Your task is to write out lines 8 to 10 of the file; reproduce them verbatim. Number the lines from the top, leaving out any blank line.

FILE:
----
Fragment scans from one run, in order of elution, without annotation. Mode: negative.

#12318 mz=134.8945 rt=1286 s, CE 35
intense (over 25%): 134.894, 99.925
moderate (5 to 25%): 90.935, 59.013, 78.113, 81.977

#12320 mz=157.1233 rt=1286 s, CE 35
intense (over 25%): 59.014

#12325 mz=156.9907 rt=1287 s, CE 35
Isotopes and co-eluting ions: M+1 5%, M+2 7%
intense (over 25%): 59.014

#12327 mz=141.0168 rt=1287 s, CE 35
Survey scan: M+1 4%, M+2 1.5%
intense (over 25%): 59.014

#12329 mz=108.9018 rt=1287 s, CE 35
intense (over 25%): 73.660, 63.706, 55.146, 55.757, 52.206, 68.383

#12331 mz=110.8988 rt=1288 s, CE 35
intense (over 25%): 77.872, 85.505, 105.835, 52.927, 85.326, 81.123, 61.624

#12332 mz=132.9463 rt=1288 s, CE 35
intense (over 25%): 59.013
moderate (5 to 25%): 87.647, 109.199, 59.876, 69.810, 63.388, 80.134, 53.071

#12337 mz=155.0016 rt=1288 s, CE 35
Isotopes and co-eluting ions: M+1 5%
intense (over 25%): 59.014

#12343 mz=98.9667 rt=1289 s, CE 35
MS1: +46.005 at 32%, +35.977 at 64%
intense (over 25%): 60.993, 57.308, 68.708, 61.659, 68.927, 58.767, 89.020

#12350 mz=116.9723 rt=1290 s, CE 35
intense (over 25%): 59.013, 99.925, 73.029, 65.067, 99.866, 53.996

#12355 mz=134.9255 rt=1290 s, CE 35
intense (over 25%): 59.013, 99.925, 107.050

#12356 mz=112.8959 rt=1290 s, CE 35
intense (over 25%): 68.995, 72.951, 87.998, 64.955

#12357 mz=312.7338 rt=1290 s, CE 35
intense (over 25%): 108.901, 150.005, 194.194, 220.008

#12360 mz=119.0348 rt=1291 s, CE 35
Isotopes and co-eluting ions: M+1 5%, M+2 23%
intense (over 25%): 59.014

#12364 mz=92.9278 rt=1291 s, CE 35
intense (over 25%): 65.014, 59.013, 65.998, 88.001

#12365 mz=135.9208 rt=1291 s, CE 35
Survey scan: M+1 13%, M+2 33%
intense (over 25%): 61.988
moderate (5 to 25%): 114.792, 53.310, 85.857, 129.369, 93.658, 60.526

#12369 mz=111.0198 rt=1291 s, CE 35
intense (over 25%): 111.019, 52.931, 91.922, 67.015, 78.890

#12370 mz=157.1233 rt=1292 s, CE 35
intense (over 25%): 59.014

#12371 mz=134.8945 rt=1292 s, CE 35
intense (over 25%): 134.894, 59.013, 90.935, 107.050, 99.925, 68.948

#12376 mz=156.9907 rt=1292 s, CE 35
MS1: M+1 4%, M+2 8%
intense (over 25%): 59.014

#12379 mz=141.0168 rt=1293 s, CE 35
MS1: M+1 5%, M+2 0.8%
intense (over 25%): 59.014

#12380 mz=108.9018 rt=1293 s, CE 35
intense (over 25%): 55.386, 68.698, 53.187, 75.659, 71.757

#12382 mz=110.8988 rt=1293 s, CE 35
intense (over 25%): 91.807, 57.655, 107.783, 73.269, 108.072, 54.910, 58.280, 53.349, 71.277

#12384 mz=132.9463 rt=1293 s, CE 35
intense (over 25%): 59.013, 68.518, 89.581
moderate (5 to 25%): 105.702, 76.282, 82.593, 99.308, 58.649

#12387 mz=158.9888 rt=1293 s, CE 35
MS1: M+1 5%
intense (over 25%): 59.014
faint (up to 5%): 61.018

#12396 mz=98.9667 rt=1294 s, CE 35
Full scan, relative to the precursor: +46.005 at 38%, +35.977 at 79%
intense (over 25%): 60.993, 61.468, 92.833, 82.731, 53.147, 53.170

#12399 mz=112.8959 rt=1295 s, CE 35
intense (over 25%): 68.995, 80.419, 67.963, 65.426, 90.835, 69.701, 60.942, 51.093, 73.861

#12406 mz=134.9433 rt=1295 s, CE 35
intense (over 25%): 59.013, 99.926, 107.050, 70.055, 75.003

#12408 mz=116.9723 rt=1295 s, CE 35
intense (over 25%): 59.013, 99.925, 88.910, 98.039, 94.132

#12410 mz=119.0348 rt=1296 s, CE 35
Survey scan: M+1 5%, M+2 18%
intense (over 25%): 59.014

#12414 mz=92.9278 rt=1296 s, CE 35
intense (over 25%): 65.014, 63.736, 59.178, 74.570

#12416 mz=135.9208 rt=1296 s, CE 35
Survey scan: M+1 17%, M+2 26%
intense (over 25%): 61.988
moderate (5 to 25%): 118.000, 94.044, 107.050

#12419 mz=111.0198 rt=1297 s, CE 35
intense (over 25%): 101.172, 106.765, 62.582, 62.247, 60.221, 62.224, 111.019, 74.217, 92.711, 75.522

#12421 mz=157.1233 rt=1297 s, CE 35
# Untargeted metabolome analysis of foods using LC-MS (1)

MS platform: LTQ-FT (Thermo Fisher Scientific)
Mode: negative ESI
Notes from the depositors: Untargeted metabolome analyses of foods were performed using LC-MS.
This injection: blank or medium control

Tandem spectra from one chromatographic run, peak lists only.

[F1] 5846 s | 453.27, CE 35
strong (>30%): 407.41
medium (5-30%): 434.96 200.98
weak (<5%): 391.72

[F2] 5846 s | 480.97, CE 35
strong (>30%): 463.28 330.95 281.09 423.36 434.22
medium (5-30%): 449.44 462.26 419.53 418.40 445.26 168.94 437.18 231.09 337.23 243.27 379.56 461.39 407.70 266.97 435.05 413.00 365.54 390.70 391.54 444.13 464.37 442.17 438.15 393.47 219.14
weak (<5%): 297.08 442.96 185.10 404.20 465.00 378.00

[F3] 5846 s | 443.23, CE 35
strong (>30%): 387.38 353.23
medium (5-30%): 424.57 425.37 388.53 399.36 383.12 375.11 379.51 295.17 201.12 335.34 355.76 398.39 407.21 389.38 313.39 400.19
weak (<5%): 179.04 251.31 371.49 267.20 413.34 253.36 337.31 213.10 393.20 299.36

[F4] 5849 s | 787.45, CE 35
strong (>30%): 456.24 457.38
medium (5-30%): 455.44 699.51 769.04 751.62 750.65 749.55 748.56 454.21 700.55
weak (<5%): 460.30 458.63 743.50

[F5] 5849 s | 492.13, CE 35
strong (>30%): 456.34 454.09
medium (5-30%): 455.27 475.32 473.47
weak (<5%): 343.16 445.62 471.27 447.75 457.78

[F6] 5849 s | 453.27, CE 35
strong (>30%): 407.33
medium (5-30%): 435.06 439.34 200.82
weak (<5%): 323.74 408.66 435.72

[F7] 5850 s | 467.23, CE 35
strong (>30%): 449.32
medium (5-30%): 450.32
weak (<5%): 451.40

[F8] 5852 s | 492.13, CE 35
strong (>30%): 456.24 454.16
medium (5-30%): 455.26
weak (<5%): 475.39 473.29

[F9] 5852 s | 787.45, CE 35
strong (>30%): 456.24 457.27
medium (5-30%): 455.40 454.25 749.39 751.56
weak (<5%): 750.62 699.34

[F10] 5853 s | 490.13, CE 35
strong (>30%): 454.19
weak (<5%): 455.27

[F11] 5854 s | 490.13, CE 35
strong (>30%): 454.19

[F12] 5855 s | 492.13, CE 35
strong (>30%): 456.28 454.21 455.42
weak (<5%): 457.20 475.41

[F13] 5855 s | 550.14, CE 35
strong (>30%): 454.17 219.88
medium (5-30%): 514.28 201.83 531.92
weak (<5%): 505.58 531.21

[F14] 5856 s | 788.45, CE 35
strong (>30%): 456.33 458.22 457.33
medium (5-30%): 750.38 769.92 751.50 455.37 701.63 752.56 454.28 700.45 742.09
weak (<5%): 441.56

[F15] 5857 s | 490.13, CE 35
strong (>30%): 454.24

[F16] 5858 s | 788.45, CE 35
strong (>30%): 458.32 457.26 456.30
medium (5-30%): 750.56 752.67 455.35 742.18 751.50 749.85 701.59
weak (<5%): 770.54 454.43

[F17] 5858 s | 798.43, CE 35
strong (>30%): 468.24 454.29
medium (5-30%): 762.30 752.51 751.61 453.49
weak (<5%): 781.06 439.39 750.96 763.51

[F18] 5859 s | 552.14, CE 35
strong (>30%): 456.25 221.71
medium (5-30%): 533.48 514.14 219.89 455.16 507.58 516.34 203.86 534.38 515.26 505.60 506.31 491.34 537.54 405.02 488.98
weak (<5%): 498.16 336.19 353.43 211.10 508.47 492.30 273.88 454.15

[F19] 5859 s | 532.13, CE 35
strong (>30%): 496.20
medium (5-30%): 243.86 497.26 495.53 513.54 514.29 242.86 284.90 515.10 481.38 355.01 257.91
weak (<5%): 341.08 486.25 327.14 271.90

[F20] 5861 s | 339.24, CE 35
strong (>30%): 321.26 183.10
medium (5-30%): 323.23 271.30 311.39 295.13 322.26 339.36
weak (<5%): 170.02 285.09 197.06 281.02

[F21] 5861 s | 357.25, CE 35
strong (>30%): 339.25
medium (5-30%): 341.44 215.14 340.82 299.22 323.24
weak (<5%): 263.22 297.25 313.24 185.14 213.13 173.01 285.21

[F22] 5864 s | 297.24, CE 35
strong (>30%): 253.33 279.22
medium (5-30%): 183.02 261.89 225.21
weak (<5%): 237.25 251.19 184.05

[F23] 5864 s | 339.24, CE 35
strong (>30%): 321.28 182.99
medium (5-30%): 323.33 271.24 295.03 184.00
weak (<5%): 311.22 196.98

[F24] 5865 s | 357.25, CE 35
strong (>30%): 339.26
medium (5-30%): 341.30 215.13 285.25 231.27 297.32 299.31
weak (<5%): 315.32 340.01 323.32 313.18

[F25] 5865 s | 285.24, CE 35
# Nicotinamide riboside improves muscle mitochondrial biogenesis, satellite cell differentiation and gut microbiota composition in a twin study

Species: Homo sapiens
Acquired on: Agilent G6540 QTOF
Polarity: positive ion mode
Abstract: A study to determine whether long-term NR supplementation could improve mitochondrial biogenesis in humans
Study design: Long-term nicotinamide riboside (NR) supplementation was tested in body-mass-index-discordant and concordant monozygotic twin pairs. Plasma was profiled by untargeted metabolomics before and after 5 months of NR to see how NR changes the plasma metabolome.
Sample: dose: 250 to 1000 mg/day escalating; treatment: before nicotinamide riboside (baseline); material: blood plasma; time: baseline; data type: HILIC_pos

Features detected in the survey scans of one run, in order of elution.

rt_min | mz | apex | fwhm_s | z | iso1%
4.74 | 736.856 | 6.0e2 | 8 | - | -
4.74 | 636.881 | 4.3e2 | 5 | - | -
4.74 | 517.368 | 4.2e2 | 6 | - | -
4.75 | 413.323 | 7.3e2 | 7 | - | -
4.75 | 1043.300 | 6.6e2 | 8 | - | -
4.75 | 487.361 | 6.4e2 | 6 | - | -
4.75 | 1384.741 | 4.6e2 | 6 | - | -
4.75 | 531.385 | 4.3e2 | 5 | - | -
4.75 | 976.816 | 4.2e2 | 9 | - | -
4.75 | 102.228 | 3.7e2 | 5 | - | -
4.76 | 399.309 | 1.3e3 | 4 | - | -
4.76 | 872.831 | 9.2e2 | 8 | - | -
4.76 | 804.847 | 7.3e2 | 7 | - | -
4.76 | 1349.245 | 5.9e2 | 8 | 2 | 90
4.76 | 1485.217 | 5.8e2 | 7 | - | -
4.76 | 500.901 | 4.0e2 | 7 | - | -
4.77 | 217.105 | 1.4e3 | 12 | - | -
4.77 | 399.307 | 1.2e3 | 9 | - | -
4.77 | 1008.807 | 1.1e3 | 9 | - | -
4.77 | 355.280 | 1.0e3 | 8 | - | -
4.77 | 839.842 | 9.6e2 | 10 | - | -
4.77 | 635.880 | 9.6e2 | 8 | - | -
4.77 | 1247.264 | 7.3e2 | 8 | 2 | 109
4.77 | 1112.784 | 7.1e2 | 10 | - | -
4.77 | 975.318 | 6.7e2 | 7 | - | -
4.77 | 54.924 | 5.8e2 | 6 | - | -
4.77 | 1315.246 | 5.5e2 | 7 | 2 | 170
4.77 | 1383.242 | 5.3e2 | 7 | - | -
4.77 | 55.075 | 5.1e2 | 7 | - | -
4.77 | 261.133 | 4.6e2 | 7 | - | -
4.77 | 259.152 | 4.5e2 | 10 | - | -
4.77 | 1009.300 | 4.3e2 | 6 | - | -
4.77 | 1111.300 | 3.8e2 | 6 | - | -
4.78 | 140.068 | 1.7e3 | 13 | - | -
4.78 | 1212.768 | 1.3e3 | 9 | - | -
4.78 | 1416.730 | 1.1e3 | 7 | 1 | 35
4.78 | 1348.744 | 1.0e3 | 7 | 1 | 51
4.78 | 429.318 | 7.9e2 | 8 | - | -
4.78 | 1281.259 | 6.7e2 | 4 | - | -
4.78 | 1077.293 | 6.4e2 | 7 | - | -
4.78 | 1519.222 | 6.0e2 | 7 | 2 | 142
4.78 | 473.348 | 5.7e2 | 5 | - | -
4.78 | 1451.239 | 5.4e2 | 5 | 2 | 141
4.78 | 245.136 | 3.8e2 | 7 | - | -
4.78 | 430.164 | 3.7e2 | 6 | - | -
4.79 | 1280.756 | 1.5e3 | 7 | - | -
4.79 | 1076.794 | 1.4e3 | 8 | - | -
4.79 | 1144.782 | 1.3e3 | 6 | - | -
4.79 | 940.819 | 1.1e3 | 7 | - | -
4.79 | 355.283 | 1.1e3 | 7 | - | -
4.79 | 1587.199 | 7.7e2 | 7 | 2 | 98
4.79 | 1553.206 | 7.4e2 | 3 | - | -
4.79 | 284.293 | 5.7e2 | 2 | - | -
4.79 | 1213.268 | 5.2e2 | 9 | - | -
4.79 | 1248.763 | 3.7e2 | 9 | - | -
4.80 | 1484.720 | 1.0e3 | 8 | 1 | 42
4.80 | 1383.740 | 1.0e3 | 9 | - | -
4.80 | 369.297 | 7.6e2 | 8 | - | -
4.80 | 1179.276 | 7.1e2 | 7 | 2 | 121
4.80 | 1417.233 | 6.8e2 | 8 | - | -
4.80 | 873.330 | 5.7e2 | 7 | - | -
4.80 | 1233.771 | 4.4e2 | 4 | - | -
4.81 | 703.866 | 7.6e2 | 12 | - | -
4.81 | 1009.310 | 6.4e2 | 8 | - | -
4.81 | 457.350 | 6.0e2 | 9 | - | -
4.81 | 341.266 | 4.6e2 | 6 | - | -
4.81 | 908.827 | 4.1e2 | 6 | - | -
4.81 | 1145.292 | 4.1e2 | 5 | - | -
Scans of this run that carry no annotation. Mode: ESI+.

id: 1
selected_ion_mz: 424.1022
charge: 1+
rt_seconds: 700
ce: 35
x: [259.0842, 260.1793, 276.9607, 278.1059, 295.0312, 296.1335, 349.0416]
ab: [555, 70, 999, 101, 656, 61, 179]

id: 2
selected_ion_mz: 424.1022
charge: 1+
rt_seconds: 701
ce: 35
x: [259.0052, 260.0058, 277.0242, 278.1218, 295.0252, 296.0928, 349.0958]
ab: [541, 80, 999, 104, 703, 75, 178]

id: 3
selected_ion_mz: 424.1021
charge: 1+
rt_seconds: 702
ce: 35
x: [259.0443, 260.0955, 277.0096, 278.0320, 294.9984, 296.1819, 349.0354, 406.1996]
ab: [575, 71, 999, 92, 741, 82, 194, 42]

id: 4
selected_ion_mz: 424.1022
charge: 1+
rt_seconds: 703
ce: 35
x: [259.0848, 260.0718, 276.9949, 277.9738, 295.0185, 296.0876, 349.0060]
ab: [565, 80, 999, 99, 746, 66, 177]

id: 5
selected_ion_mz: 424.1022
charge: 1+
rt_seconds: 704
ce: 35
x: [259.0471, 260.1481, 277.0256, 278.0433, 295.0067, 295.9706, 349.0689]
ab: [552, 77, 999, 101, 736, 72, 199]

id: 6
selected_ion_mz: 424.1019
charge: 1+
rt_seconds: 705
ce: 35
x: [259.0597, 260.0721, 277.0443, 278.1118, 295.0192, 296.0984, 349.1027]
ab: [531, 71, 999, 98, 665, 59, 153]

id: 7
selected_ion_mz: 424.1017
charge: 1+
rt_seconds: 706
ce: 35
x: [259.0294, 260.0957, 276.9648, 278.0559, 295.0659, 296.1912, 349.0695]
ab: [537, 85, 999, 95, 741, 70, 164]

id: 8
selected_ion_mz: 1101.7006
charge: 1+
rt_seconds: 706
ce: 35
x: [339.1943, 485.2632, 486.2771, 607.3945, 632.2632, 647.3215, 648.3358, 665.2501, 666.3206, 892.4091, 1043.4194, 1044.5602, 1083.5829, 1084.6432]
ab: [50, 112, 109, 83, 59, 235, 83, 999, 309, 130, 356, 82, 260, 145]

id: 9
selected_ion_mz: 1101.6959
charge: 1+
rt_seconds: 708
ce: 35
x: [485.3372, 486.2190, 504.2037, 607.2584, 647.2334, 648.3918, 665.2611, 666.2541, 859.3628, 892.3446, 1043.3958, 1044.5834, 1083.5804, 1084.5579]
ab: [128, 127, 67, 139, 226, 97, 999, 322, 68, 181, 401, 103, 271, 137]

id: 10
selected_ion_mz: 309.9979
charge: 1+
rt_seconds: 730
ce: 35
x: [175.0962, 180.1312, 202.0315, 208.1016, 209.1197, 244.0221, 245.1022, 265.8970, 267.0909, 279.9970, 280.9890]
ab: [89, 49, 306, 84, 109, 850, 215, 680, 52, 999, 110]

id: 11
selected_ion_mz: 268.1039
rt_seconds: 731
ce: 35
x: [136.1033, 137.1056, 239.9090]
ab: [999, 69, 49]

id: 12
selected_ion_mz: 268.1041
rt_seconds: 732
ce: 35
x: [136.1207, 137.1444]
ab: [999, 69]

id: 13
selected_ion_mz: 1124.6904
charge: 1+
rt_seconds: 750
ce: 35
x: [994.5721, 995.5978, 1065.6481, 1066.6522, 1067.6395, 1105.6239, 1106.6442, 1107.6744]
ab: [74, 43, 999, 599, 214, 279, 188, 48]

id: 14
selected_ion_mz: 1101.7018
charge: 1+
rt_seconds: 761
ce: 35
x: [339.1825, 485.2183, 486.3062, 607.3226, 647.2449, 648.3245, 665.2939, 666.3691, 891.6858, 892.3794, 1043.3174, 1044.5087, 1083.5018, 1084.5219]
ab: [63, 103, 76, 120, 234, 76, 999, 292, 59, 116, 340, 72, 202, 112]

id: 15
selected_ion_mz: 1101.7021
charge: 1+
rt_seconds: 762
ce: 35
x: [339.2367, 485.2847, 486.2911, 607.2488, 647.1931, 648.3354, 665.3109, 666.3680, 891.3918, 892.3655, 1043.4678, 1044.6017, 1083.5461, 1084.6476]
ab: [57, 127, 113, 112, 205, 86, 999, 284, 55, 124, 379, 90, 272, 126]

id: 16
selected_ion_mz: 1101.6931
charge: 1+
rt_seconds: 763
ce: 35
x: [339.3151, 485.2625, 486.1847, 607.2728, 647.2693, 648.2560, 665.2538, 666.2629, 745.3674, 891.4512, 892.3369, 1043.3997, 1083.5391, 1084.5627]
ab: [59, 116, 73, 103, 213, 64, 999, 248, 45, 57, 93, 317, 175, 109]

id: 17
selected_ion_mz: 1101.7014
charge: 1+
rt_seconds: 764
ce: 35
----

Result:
Isotopes and co-eluting ions: M+1 5%, M+2 7%
intense (over 25%): 59.014

#12327 mz=141.0168 rt=1287 s, CE 35